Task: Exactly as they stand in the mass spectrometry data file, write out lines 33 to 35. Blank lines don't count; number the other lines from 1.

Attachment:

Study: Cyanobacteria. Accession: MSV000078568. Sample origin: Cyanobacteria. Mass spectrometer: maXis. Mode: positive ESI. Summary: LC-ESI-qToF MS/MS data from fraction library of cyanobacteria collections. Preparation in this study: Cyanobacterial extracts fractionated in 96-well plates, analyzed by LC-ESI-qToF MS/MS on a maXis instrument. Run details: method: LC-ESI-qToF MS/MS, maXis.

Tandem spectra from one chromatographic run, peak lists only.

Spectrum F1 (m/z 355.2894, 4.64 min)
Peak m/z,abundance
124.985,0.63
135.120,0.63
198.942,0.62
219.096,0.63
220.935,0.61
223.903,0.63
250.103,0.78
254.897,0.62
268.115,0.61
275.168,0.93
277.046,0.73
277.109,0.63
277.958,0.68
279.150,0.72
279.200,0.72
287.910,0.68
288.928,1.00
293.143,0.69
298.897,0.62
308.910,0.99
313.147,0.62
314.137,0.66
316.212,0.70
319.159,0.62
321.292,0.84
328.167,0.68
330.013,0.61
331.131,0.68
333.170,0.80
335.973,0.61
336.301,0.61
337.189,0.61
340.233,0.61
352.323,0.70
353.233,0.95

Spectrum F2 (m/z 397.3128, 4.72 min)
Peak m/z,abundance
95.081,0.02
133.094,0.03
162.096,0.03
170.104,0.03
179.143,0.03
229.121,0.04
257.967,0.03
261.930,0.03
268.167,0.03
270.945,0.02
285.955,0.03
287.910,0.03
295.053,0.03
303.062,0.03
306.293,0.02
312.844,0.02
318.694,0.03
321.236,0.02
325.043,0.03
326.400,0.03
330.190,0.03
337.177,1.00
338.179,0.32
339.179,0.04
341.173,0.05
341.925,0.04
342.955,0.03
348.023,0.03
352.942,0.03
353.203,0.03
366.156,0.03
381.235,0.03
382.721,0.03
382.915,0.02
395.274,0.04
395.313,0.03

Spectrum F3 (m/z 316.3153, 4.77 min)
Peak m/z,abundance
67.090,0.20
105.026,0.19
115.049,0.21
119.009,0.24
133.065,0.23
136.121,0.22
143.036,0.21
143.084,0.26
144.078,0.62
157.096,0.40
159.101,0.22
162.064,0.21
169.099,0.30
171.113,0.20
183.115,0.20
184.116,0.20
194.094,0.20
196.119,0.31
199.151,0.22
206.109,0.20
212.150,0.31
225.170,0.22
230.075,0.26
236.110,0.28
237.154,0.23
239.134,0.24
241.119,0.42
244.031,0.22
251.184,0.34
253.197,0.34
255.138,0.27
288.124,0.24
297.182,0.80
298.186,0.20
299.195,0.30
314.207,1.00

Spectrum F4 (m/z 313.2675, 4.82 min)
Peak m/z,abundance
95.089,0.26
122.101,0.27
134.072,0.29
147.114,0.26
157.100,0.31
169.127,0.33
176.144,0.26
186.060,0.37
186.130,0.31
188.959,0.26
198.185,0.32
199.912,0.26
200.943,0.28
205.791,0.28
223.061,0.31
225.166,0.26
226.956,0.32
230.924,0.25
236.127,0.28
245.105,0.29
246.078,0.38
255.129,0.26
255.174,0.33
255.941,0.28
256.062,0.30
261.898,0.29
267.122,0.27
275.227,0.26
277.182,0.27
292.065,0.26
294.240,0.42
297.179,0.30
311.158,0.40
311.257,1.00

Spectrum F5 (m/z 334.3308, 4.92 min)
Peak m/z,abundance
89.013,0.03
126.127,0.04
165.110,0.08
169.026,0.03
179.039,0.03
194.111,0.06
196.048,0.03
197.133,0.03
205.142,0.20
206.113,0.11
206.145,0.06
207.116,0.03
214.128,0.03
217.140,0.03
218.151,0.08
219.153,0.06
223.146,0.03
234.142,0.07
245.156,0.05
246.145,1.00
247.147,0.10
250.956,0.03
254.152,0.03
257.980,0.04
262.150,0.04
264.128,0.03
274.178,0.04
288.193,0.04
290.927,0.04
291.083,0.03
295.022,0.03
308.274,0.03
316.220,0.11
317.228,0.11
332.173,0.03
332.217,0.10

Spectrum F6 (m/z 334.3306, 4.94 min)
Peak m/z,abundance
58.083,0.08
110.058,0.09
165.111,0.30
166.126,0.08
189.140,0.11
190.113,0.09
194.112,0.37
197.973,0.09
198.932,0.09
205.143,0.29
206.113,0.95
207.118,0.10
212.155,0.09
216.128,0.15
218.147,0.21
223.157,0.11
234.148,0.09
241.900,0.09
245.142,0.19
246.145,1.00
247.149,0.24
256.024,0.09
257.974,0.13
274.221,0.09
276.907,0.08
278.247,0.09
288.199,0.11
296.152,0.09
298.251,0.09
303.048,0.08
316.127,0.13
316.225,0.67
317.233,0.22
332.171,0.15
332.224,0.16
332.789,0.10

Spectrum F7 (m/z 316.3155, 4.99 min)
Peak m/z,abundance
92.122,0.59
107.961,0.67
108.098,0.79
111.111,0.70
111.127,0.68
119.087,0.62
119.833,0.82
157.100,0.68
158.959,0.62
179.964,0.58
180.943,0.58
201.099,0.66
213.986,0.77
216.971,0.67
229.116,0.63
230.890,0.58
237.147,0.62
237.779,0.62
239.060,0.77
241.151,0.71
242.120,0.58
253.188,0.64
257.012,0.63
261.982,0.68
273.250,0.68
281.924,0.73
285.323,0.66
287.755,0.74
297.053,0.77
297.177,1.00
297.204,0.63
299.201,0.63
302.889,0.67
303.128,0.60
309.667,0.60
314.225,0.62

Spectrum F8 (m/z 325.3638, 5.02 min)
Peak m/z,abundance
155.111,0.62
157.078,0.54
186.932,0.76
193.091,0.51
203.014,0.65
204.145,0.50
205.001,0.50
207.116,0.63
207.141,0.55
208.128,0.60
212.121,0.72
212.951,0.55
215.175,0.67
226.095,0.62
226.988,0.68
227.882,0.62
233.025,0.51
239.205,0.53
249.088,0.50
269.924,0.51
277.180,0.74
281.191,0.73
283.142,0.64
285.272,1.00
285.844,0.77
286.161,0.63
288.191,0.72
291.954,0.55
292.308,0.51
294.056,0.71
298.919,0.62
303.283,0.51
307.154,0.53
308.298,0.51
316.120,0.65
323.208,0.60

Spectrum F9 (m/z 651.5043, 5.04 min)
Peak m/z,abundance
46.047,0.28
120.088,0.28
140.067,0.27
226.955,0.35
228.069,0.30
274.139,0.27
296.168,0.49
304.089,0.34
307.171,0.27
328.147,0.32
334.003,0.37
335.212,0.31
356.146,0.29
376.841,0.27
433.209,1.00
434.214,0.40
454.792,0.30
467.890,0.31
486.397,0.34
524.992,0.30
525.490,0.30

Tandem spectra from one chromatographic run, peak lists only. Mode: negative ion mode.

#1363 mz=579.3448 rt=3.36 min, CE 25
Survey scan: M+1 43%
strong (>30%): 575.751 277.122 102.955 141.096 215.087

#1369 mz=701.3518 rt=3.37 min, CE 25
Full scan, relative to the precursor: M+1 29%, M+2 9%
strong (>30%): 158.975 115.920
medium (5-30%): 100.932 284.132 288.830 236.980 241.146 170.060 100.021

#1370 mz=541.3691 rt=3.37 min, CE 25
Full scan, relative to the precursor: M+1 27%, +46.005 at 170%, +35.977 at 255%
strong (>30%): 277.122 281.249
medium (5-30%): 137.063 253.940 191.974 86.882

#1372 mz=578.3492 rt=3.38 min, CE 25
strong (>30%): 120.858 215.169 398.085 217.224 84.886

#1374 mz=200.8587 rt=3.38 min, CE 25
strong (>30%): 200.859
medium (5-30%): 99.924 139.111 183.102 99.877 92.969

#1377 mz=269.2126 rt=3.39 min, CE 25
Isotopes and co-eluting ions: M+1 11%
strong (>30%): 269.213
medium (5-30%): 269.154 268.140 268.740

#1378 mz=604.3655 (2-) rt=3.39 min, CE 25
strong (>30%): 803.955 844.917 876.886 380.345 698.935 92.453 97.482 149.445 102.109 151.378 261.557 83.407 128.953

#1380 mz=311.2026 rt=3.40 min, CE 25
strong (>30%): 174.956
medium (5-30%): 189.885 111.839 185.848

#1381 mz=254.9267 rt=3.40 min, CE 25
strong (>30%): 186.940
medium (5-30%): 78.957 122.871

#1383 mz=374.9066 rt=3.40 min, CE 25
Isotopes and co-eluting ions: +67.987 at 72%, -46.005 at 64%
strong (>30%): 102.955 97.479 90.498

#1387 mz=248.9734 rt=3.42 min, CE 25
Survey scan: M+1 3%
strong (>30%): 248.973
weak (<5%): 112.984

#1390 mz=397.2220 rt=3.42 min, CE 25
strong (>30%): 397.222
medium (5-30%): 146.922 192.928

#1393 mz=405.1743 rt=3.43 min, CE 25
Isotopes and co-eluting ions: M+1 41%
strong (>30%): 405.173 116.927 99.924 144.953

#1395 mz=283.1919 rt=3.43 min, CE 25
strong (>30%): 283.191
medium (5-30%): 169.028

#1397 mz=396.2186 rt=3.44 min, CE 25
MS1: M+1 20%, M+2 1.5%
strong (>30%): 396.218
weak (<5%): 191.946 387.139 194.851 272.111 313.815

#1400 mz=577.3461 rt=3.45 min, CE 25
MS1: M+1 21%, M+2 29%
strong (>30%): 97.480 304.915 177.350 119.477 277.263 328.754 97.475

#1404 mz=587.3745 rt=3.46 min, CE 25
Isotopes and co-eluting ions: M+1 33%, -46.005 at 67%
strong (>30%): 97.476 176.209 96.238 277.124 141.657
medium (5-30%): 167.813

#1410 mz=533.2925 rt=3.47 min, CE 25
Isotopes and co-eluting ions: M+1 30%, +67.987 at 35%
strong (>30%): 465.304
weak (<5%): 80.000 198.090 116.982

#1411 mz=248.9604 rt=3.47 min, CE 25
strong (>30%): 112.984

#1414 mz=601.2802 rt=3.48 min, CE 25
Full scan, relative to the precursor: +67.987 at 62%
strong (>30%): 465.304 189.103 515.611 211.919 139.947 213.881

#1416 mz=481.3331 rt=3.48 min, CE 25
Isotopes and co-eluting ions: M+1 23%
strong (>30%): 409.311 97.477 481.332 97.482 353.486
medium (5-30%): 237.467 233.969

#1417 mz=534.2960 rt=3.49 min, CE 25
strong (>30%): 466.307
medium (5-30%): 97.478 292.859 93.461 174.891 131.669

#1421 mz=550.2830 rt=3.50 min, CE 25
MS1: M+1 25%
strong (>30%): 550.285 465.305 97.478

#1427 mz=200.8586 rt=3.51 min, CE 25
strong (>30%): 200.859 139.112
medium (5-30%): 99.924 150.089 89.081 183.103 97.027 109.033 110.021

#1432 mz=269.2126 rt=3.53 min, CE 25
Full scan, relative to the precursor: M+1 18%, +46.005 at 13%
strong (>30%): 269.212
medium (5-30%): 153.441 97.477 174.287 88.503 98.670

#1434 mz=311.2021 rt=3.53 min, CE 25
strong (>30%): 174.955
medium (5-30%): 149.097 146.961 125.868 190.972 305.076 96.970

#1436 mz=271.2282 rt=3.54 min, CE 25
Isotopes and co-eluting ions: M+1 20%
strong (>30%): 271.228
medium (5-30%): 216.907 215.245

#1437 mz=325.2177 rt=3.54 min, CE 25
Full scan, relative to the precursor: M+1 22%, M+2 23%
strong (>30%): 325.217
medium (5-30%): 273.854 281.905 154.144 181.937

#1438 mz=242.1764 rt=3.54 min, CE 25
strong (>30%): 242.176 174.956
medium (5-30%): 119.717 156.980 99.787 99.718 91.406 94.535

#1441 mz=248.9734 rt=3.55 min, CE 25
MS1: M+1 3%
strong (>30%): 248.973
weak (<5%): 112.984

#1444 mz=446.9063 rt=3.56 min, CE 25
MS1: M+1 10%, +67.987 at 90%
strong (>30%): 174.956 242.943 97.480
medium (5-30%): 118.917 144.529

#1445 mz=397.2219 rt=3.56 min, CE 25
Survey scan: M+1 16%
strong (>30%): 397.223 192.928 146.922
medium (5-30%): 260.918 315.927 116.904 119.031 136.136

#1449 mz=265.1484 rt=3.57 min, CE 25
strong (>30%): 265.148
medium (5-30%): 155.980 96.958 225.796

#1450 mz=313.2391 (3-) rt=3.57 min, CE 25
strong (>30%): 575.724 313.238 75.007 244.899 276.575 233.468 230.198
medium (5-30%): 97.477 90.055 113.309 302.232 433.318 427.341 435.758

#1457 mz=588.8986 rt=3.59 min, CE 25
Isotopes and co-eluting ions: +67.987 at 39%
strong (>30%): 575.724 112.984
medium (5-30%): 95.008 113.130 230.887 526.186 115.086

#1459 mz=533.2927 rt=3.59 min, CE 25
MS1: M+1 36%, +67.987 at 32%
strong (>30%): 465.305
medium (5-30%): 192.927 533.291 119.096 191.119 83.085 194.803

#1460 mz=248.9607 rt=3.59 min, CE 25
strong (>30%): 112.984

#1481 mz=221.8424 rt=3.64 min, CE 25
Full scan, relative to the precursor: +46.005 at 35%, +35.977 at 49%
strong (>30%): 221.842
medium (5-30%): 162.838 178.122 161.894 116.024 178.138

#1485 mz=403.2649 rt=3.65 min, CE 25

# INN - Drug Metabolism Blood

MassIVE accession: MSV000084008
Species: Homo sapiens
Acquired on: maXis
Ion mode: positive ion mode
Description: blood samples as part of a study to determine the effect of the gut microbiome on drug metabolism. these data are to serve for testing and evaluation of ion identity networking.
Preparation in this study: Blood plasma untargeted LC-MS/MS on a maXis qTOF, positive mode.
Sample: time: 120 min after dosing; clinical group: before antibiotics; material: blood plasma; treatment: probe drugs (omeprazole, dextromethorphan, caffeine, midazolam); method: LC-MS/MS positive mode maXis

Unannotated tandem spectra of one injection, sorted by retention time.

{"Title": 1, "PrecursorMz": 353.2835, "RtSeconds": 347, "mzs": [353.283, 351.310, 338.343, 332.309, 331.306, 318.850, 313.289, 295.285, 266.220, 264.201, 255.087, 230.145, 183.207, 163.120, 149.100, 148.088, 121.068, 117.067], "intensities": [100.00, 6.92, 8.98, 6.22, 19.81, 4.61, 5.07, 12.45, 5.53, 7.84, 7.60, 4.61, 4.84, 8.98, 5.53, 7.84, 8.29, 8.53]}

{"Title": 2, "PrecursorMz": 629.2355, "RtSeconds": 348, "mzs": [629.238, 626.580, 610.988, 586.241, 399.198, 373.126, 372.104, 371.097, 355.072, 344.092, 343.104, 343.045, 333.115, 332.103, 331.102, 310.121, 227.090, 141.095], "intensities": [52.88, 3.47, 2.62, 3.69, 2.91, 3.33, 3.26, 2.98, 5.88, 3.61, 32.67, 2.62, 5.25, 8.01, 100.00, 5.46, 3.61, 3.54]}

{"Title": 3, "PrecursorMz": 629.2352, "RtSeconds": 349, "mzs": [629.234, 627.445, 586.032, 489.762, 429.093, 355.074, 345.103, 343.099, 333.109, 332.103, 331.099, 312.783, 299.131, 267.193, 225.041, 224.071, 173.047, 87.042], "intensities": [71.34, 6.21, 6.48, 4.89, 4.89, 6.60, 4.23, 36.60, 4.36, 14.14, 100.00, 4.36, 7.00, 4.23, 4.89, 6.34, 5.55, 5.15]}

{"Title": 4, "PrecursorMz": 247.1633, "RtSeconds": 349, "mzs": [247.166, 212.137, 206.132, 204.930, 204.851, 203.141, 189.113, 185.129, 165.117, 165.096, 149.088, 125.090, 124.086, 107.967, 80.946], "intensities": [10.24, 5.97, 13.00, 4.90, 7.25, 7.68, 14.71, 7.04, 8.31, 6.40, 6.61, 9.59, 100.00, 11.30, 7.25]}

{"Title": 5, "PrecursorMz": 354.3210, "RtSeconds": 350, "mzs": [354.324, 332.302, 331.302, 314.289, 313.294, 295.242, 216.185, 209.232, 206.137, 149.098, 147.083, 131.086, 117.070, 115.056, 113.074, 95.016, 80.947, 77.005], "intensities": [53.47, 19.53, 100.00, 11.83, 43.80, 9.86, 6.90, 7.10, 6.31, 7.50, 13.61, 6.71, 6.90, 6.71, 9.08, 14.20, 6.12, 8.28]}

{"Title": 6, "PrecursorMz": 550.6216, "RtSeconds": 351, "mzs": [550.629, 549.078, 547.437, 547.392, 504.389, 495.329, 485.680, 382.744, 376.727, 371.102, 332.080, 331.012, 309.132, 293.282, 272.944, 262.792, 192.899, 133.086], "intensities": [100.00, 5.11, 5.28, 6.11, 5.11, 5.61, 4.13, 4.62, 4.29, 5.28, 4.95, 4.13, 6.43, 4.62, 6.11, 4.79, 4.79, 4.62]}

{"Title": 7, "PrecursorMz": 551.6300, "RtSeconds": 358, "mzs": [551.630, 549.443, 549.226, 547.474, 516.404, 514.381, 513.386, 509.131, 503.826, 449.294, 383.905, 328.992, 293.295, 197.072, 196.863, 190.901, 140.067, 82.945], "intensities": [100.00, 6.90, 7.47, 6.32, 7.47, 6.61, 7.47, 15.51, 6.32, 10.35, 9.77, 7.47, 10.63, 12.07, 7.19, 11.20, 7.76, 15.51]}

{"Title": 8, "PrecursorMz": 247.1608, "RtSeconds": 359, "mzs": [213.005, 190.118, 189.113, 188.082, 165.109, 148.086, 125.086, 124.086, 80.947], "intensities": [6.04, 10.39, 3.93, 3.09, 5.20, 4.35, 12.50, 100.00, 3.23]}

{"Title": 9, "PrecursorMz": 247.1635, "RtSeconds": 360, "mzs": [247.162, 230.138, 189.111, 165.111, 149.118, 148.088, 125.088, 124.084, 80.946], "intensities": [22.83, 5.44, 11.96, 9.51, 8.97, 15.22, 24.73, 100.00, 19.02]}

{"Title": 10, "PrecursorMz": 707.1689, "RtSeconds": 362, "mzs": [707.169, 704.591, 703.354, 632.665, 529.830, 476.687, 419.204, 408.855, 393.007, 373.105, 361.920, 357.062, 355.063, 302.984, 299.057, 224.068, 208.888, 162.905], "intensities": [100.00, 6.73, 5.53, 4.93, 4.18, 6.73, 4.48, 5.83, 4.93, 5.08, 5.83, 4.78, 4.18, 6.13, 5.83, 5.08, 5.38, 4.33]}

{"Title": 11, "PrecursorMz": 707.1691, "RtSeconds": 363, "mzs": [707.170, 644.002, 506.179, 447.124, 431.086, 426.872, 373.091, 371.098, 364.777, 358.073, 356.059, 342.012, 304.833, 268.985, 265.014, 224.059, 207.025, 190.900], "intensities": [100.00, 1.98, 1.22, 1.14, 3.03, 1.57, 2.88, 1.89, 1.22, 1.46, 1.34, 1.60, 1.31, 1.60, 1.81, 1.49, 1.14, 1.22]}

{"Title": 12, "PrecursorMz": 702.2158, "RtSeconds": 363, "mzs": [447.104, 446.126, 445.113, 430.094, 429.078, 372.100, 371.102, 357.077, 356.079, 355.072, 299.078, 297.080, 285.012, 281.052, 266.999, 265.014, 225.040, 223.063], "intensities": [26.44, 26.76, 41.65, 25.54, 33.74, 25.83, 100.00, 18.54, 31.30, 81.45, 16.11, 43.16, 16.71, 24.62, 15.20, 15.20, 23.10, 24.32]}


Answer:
333.170,0.80
335.973,0.61
336.301,0.61